December 20: Final Project

Final Project Documentation

AURORA BOREALIS

When I was brainstorming ideas for our space theme, I thought about aurora borealis (also known as northern lights) which is a natural light display in the sky found in Arctic and Antarctic regions. It has always been a dream of mine to see one. I was inspired by this acryl + neopixels crown project that James showed on his neopixels workshop, and it made me think about how light from the colourful LEDs could disperse through transparent acrylic parts that would copy the wavy shape of aurora.

My project is an art installation imitating a beautiful nature phenomenon that also engages people to interact with it by controlling certain values to play around with the overall look of the installation. 

(Note: since I couldn’t attend the IM show, videos included in the post were filmed while still working on the project and do not show its final look)

 

It was a true joy to work on it and combine what I’ve learned in this class to design and create something that would not only look good, but also involves user interaction.

The final design looks quite simple and minimalistic. Its affordances are clear, as the control box has only two knobs on top that encourage people to twist them and then see what happens.

MOST DIFFICULT PARTS OF THE PROJECT:

  1. Creating the colour patterns;
  2. Gluing parts and calculating correct measurements (even including the weight);
  3. Attaching potentiometers with a box

Materials & Construction: Physical, Electronic and Mechanical Components.

The physical installation consists of the “Aurora” and box with with potentiometers hiding the Arduino. Components:

  • 1 Adafruit neopixel strip (20 pixels);
  • 1 transparent acrylic sheet (cut in 20 pieces);
  • acrylic base;
  • 1 Arduino;
  • acrylic box;
  • external power supply;
  • 2 potentiometers (10k ohm) and knobs.

PART 1: Aurora Borealis

I have used the laser cutter to make 20 thin rectangles of different length (varying from 14 cm to 31 cm long). I chose transparent acrylic (3-6 mm thick)  to create the light dispersion effect that I was initially aiming for. I was happy with the range of length they had. The difference made the colour sequence look more dynamic, and I don’t think I had to make the rectangles even longer. First, taller parts are trickier to attach to the base. Second, since the entire look of my project depends on the overall lightning in the display room, taller acrylic pieces do not light up as much when the room is bright.However, in 006, it was pretty dark, so the pieces fully lit up and I was satisfied with the way my project looked.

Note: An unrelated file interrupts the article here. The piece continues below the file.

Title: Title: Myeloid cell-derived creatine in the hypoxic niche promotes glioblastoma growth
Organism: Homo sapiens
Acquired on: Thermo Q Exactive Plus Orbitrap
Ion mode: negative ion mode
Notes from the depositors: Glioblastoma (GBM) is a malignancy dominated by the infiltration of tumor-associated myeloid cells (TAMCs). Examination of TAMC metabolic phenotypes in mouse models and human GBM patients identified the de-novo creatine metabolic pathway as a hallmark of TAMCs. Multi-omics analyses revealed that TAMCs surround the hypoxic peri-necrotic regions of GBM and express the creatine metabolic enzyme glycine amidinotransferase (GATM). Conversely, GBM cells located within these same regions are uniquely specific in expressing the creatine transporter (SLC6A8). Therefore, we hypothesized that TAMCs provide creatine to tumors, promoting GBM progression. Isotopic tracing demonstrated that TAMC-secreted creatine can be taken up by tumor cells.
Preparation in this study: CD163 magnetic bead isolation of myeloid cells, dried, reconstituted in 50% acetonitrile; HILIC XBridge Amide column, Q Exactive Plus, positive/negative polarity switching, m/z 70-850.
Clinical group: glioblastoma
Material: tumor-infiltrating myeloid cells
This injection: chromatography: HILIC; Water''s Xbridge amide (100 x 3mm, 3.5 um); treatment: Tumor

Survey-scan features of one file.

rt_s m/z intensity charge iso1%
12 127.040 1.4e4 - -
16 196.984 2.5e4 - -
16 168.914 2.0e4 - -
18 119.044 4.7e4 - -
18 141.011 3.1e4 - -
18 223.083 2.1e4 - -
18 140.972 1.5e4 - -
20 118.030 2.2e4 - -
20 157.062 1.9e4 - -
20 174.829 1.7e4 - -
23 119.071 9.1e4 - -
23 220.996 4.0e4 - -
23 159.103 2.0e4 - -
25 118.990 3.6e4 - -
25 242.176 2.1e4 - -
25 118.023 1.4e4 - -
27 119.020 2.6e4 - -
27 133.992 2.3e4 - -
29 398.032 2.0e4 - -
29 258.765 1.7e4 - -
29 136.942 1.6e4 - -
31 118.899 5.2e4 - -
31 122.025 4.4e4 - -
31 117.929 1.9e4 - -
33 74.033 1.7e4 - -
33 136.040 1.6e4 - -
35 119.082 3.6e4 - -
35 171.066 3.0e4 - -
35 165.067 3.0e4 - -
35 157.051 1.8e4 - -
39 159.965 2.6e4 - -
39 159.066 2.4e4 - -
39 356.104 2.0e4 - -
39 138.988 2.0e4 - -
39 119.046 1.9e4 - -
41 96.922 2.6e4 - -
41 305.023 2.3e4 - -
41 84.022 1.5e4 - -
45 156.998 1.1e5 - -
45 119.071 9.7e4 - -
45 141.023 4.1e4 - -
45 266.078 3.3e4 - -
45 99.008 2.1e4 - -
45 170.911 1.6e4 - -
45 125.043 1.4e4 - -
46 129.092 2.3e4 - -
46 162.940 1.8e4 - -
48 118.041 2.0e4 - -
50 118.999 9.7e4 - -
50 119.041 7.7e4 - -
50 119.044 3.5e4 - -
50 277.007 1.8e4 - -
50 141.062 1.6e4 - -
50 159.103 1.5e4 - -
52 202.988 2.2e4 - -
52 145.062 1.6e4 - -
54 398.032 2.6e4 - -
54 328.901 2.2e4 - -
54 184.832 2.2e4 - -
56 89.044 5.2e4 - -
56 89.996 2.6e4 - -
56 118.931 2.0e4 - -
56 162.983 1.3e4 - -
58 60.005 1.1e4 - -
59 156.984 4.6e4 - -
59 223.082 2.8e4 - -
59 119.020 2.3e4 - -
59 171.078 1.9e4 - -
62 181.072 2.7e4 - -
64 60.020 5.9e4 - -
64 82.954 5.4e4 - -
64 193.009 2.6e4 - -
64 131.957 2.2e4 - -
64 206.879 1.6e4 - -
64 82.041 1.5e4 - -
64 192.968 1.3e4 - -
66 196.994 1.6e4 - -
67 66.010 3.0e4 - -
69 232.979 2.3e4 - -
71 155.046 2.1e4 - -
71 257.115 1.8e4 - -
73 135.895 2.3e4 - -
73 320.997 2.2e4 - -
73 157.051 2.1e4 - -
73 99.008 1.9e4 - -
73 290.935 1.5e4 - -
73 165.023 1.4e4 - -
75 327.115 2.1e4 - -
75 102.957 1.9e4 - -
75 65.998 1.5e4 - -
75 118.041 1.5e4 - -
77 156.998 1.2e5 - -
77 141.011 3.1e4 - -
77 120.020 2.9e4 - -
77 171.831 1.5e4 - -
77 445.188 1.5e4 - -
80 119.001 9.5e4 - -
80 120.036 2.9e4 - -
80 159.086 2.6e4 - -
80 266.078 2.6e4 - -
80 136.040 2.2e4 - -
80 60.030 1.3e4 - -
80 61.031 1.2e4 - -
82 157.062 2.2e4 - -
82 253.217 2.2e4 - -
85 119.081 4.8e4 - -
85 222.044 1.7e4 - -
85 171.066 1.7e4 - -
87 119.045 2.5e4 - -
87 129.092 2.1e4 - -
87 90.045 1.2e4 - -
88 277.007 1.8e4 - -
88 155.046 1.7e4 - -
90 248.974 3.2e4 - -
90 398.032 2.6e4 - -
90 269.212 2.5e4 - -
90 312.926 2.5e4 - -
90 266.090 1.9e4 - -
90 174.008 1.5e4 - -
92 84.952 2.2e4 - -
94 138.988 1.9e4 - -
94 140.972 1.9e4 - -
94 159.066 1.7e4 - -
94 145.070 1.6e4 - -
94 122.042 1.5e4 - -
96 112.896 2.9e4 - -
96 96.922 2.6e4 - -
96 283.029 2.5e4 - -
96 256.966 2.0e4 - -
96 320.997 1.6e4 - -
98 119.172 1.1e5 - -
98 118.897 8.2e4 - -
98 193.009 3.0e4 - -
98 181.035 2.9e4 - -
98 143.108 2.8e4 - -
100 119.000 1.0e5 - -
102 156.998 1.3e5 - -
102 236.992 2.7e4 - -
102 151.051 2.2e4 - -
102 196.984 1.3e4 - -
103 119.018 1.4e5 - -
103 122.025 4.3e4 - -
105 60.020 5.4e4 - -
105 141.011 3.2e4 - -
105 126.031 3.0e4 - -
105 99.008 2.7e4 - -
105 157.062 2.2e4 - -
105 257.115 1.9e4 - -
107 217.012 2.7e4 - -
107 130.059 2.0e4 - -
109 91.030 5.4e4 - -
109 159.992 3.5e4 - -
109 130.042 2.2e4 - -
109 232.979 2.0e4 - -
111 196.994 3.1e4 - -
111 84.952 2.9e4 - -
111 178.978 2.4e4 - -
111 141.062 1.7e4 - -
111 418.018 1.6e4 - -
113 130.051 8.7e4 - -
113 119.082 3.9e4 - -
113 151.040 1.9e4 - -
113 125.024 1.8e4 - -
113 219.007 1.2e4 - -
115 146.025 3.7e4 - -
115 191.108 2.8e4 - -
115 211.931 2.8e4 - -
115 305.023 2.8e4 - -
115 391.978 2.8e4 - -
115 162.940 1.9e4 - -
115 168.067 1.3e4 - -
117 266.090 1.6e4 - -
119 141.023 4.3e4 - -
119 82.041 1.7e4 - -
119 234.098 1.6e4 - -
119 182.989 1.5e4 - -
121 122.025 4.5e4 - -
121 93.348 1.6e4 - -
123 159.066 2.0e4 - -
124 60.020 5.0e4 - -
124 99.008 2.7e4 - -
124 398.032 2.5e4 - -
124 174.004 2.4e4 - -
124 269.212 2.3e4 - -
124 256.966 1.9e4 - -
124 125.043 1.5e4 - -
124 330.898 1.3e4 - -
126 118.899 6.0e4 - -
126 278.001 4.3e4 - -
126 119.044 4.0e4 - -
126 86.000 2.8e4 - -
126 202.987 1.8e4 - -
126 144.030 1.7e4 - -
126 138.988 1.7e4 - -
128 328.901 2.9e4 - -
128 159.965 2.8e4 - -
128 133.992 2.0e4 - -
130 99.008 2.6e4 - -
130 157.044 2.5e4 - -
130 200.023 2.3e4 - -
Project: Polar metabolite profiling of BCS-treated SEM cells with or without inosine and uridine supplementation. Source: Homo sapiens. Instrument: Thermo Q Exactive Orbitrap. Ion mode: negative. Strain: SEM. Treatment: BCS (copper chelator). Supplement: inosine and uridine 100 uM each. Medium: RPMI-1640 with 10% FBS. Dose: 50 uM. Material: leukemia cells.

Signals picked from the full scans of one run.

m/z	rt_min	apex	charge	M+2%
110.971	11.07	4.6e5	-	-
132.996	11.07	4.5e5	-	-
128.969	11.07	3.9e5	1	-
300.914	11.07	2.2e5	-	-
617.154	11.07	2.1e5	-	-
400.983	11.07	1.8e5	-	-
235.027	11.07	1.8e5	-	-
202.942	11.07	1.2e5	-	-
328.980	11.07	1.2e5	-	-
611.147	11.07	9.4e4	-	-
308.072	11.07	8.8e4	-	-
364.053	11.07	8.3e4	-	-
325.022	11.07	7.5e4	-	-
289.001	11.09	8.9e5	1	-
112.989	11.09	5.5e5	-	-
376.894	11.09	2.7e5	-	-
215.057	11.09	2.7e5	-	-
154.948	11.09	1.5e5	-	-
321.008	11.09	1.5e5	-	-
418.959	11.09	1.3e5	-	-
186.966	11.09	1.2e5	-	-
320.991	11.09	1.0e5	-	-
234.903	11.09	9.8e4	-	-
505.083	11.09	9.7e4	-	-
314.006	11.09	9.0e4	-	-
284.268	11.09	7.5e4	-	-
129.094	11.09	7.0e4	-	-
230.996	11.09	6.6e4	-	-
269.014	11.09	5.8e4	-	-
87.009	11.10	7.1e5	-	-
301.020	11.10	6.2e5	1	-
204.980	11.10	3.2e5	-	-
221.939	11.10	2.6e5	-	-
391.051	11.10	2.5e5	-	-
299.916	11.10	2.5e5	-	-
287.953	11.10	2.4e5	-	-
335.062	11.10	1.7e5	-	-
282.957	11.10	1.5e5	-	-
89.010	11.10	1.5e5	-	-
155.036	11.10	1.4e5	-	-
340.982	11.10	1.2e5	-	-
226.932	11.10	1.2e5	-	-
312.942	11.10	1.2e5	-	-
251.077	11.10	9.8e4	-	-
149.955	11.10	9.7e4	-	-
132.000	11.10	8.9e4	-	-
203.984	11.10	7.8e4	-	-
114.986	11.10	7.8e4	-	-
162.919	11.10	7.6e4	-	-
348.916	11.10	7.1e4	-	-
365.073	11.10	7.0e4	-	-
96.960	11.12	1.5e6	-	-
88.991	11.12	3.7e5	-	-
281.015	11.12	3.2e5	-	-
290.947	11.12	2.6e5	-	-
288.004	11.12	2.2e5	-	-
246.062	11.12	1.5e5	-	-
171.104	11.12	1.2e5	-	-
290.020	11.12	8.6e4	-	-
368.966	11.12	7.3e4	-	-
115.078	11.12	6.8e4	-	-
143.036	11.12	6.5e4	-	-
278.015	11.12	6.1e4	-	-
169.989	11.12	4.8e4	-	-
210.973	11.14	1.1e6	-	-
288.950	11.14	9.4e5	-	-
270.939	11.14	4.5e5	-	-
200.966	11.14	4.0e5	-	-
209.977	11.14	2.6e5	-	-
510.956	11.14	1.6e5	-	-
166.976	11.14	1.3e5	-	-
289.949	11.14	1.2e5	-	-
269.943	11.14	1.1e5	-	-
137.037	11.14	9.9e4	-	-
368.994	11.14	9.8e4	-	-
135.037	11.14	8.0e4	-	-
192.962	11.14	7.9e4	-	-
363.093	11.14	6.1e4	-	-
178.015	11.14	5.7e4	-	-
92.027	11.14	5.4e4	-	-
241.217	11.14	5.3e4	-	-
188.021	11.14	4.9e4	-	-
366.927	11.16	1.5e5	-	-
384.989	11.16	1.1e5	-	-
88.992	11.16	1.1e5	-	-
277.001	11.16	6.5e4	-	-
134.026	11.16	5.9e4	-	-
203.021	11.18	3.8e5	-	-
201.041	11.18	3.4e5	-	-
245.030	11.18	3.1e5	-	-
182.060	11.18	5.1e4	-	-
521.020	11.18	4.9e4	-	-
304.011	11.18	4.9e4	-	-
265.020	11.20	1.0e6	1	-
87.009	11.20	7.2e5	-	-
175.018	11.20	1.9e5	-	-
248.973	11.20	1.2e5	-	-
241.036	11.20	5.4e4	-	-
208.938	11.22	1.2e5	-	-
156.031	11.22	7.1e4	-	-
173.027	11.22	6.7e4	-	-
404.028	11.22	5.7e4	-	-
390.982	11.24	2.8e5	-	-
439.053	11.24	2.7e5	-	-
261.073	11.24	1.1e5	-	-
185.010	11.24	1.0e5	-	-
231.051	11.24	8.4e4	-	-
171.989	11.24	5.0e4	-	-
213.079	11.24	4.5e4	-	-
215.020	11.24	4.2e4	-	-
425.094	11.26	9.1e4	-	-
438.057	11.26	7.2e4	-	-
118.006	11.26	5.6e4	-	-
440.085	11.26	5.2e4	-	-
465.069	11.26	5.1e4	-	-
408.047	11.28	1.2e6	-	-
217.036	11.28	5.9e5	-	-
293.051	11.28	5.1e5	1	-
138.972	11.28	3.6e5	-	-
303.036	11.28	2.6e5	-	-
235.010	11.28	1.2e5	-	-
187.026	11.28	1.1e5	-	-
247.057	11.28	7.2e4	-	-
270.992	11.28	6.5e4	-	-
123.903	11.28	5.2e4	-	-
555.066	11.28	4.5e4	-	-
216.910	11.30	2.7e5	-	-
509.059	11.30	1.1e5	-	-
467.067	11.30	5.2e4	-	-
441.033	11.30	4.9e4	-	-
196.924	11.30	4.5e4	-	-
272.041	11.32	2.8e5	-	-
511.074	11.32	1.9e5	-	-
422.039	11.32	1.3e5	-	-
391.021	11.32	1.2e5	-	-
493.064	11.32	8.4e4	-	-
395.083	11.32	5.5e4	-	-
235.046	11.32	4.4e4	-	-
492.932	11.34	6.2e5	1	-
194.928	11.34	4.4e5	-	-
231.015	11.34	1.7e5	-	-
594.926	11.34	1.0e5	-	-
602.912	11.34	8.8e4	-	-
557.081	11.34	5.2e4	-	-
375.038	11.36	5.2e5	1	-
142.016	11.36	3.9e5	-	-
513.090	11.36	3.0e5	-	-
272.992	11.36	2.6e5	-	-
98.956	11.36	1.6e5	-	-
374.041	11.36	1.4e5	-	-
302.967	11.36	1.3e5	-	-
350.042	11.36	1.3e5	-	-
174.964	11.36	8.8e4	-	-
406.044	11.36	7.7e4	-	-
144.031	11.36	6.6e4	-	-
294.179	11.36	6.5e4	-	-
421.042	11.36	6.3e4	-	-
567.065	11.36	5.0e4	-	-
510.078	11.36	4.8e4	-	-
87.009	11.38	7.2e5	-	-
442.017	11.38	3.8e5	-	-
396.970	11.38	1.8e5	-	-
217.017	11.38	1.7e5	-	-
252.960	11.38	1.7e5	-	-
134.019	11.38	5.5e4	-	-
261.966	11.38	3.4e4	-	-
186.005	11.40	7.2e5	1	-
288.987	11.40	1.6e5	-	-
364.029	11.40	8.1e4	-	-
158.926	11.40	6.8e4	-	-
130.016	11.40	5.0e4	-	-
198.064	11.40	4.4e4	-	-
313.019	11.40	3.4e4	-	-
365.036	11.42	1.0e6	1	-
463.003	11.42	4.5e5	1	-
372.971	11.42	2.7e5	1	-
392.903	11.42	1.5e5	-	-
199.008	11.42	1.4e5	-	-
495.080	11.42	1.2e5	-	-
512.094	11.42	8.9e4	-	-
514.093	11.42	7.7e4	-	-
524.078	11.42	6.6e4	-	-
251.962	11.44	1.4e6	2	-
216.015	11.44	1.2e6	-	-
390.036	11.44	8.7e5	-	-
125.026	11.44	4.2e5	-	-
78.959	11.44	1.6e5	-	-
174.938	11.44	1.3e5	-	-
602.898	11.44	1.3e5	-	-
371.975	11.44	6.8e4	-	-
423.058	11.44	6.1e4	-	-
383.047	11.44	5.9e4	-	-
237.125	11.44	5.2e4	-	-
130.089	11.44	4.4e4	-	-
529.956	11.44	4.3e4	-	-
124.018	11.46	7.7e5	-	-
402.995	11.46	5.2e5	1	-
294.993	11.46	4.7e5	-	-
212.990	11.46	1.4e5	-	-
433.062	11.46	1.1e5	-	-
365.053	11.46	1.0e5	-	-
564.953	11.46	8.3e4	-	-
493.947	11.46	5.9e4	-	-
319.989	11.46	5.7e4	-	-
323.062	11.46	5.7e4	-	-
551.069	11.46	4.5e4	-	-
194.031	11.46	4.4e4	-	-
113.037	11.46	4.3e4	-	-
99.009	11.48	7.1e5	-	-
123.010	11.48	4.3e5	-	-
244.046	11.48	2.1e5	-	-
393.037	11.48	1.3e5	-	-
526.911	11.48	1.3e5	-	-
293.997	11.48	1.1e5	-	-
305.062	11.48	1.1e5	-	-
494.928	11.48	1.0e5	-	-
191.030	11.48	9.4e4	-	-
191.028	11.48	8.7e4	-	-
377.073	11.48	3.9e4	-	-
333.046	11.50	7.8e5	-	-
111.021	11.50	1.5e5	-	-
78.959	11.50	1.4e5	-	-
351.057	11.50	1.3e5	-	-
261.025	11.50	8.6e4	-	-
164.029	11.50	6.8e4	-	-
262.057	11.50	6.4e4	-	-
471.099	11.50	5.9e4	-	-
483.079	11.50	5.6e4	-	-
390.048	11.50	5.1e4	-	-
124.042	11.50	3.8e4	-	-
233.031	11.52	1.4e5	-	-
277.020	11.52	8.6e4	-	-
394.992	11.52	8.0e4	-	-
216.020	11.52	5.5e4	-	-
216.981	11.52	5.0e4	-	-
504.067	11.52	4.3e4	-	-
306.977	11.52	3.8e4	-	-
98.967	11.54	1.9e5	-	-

My Aurora is standing on white acrylic base that has a “pit” line in the middle to create space for the neopixel string, which has 20 pixels, between the base and the rectangles attached above with super glue. This construction gave some mobility for the string to be taken out whenever I want, while I was playing around with code and would carry the string around with me. I took off paper. Eventually,  on the back of the neopixel string to stick it to the base to avoid it being misplaced by someone during the show.

Knowing what I know now, I would probably do the construction in a slightly different way. I saw Tayla using matte acrylic, which I think would also look cool with my project and maybe it would have recreated the northern lights effect even better. Also, I would make my acrylic pieces wider to be glued easier to the base (yet it could change the light dispersion effect just like the length does). Alternatively, I should have cut out rectangular “holes” for the strip on the rectangles themselves.

I was actually going to make the installation bigger by attaching another similar block with 10 more rectangles to have 30 rectangles and neopixels in total, but I gave up on the idea once Michael suggested to simplify our project in order to save time.

PART 2: Control Box

I have used this website http://www.makercase.com to create the template for my box that would hide the Arduino, breadboard etc. and would have two potentiometer on top to control brightness and speed of my colour sequence. The box also has two holes on the sides for the USB cord and wires that connect the neopixels strip.

To be honest, I made wrong measurements for my first box, because I did not take the thickness of acrylic into account. The second box had holes too small to attach potentiometers without them moving along with the knobs. Michael suggested I should add an extra rectangular hole for a tiny “stabiliser” that those potentiometer have that prevent them from moving around. I’ve also made the round holes one 1 mm bigger. (Lesson learnt: size matters! Even 1 mm can make a huge difference.) In the end, I did not have to re-cut the entire box, only the top part.

Also, I wish we had more white acrylic left, because I had to make my box black, which was an out-of-place colour contrast with the base of Aurora. In general, I am pleased with the way it looks – a nice way to hide messy wires and so on.